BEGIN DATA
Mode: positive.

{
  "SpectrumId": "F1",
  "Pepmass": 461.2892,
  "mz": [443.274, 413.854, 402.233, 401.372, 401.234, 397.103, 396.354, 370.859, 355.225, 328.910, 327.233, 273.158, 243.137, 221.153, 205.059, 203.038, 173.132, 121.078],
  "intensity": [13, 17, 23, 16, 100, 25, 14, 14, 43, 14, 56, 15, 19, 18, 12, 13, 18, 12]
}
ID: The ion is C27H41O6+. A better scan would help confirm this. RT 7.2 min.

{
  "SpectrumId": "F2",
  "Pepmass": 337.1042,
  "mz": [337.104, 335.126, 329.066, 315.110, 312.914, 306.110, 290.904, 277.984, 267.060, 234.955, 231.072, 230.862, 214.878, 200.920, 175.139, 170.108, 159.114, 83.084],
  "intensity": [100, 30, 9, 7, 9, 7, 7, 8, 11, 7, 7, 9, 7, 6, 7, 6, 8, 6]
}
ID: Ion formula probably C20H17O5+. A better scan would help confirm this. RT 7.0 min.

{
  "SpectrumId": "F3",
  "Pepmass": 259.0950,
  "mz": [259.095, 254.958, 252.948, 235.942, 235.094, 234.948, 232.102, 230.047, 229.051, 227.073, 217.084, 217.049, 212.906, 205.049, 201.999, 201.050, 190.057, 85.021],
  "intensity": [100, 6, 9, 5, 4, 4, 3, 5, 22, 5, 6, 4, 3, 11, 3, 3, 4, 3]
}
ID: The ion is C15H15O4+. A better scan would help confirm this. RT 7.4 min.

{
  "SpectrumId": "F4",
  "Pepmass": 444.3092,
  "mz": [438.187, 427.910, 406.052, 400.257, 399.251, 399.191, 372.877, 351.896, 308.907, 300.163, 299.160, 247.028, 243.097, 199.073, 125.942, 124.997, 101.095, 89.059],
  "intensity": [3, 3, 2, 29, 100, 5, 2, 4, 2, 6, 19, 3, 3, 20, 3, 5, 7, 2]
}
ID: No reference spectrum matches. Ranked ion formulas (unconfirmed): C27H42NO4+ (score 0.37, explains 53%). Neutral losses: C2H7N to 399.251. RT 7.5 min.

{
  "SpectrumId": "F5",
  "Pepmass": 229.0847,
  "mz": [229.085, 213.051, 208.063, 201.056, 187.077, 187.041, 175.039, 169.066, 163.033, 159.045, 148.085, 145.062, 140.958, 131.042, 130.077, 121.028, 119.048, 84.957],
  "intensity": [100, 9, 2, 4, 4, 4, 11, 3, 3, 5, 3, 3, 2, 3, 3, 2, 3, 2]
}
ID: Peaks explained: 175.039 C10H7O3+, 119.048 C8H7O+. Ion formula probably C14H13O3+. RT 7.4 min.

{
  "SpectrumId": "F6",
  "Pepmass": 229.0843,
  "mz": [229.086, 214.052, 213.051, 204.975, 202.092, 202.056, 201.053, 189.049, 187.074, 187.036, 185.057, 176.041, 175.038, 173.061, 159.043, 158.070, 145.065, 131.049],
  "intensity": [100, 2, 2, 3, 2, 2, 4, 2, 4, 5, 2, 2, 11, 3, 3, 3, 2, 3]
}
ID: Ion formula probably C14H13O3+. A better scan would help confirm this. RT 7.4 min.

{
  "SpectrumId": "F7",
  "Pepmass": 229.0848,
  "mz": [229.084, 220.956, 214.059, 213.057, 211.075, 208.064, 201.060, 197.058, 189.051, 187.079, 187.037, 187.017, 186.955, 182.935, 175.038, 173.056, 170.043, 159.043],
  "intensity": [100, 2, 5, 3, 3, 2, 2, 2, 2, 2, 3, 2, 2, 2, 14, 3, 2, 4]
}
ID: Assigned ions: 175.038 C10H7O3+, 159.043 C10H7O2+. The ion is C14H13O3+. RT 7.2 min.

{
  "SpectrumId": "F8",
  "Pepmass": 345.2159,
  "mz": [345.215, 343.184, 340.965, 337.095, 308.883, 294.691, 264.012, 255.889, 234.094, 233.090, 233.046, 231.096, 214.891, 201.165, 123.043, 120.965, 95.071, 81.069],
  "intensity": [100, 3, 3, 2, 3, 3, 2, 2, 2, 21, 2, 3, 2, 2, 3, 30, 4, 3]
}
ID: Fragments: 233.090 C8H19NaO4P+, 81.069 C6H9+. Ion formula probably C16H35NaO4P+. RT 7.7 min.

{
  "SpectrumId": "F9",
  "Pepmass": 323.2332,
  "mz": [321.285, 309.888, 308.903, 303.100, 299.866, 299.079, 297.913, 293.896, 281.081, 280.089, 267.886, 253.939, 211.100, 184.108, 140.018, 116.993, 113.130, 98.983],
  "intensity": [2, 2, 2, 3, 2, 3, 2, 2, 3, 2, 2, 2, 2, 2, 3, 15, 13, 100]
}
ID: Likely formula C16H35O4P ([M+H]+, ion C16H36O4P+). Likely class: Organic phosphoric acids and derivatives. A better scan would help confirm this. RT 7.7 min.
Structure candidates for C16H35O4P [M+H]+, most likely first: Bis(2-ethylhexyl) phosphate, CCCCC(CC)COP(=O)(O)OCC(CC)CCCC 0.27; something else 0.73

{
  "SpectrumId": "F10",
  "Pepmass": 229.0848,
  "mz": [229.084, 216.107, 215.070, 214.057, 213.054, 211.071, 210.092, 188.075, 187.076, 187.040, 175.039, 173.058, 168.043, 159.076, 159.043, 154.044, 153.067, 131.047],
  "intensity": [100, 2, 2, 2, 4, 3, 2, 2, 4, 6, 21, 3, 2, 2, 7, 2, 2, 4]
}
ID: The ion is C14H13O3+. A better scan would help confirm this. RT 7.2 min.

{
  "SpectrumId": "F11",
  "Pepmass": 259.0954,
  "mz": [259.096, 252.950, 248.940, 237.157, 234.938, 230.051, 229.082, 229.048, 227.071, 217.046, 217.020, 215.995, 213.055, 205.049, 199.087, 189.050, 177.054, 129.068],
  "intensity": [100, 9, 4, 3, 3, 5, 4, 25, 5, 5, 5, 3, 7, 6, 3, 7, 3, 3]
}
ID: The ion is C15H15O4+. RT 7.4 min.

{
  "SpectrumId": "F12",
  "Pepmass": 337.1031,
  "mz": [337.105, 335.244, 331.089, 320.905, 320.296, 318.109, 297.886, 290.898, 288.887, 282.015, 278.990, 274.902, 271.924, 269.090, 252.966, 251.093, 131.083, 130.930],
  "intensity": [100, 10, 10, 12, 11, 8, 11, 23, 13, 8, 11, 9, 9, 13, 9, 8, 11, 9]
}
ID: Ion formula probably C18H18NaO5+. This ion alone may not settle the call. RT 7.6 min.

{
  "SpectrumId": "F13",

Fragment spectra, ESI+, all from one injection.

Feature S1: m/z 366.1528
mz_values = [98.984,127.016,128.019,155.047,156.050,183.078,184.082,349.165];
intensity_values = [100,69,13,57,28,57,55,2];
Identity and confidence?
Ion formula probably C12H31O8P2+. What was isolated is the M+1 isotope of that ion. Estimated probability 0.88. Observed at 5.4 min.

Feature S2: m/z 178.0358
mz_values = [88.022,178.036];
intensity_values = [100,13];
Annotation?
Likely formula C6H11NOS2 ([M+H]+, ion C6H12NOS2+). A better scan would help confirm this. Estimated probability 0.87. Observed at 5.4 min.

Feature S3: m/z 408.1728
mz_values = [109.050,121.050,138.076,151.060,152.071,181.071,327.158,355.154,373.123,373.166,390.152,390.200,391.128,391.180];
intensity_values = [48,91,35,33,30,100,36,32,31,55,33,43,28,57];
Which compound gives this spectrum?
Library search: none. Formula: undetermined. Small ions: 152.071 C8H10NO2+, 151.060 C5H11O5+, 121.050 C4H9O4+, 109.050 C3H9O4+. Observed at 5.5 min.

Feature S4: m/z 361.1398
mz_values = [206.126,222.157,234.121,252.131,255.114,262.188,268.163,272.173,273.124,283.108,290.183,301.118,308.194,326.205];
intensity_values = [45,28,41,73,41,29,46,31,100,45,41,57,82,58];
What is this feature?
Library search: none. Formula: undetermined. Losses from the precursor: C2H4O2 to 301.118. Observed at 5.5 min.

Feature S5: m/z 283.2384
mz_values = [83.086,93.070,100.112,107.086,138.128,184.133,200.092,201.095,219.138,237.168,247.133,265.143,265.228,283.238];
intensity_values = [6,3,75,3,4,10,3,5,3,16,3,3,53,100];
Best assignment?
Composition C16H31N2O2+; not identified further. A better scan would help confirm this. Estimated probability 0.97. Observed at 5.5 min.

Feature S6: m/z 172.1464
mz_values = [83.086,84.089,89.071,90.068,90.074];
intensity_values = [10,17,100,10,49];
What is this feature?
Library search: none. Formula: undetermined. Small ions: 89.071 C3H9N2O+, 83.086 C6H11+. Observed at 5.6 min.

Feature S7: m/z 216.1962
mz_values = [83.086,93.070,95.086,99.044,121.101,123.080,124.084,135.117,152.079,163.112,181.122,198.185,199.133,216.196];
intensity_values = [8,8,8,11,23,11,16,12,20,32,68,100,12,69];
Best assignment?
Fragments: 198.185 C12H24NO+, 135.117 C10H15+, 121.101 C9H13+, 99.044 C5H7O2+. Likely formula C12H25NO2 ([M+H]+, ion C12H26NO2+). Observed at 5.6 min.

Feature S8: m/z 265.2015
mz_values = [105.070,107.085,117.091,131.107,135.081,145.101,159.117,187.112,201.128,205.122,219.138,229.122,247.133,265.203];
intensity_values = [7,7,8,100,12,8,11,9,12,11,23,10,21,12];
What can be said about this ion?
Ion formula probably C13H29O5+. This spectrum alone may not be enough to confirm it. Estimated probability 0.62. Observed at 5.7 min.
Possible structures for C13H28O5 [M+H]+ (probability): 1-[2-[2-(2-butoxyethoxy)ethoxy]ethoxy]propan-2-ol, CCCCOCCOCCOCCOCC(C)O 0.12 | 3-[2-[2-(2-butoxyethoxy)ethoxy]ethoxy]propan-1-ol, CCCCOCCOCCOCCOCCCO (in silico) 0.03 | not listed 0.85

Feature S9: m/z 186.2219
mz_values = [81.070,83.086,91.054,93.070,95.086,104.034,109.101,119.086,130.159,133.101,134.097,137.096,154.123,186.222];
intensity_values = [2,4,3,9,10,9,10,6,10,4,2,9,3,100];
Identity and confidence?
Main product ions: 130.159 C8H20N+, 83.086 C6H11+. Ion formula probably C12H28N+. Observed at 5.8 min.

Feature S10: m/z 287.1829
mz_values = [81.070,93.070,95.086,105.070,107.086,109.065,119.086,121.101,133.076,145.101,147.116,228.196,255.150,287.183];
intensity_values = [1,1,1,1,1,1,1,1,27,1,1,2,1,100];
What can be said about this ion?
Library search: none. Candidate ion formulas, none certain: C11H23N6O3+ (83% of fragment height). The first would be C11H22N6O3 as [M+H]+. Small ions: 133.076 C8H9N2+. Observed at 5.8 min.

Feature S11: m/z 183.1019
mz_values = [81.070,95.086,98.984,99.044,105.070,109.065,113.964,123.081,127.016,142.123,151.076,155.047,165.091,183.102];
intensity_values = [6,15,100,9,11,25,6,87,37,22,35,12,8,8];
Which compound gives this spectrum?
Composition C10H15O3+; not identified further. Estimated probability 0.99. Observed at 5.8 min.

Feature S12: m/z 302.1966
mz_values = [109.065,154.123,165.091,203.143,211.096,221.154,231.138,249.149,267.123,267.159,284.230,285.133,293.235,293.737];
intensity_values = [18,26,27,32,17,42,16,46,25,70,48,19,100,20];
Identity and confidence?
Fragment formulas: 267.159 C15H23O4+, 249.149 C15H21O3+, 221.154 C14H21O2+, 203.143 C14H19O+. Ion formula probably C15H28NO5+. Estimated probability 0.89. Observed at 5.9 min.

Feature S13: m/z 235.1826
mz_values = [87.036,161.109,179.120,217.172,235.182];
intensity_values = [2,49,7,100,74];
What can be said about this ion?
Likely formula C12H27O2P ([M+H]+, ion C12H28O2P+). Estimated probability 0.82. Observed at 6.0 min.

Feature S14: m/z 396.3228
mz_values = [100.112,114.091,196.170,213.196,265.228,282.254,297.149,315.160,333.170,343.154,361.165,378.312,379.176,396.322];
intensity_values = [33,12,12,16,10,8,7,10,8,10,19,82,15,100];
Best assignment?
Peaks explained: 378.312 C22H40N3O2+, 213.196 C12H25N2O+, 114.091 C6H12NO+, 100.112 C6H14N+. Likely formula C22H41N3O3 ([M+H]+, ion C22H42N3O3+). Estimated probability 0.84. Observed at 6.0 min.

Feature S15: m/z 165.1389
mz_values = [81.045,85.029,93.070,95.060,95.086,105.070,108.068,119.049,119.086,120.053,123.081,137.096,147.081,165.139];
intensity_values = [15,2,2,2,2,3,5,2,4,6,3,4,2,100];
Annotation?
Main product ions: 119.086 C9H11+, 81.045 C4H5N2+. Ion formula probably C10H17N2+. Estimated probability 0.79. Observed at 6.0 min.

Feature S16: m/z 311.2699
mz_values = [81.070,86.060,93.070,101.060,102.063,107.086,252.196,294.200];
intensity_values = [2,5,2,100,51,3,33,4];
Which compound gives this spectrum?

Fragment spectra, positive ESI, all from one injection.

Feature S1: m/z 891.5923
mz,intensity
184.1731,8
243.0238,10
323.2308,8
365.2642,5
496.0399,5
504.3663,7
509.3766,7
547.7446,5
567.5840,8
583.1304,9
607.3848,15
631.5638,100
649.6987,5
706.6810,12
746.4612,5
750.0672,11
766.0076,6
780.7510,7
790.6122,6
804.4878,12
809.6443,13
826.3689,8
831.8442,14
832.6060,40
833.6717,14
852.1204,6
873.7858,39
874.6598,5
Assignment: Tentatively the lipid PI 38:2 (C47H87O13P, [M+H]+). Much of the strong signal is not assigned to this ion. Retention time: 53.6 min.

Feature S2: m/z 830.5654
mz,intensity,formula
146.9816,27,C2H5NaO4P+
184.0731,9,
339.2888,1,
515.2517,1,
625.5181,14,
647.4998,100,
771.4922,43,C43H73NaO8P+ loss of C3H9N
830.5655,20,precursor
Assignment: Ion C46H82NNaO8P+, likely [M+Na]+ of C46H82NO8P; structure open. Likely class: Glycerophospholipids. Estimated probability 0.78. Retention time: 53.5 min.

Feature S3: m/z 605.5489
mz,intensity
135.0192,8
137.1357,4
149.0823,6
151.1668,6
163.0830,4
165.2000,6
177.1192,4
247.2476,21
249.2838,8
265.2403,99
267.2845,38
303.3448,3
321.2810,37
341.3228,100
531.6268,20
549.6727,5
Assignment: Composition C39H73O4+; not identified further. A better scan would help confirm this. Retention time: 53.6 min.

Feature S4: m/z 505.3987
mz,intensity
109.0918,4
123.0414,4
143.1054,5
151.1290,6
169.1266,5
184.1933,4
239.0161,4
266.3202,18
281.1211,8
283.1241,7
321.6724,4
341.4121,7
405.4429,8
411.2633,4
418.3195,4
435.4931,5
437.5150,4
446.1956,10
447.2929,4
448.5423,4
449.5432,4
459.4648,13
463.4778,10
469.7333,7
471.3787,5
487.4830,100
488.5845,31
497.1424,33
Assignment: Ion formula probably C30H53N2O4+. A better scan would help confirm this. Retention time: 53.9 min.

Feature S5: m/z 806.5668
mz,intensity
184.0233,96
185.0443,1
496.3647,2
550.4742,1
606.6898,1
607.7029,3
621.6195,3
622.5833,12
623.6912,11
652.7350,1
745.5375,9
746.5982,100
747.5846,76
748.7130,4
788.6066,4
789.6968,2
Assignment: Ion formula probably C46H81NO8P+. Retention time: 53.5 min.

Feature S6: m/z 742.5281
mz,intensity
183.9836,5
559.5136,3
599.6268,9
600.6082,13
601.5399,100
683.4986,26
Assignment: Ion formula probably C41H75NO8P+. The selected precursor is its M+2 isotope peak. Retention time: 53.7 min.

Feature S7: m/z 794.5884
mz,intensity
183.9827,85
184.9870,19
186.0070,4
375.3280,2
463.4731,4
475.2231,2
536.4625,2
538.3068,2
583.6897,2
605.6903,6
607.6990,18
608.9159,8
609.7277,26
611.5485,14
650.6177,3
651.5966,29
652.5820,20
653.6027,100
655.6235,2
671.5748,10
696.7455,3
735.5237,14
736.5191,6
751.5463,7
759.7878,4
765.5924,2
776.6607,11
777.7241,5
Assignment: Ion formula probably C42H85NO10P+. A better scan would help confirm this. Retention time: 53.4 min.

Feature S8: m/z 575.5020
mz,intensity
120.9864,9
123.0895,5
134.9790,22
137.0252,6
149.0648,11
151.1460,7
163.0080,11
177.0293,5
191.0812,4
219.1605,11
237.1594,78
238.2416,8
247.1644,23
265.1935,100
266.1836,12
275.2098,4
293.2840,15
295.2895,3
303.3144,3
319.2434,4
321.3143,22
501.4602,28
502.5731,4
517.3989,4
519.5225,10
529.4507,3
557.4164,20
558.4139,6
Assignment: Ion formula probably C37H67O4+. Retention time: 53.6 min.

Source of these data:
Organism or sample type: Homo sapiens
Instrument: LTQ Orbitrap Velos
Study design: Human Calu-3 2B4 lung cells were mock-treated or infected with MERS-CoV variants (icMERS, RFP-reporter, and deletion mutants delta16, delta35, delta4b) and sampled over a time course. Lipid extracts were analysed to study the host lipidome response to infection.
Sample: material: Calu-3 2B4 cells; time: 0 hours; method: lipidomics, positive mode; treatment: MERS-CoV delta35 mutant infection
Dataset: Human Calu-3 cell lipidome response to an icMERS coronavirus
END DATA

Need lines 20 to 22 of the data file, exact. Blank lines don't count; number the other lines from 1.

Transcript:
  "intensity": [100, 6, 9, 5, 4, 4, 3, 5, 22, 5, 6, 4, 3, 11, 3, 3, 4, 3]
}
ID: The ion is C15H15O4+. A better scan would help confirm this. RT 7.4 min.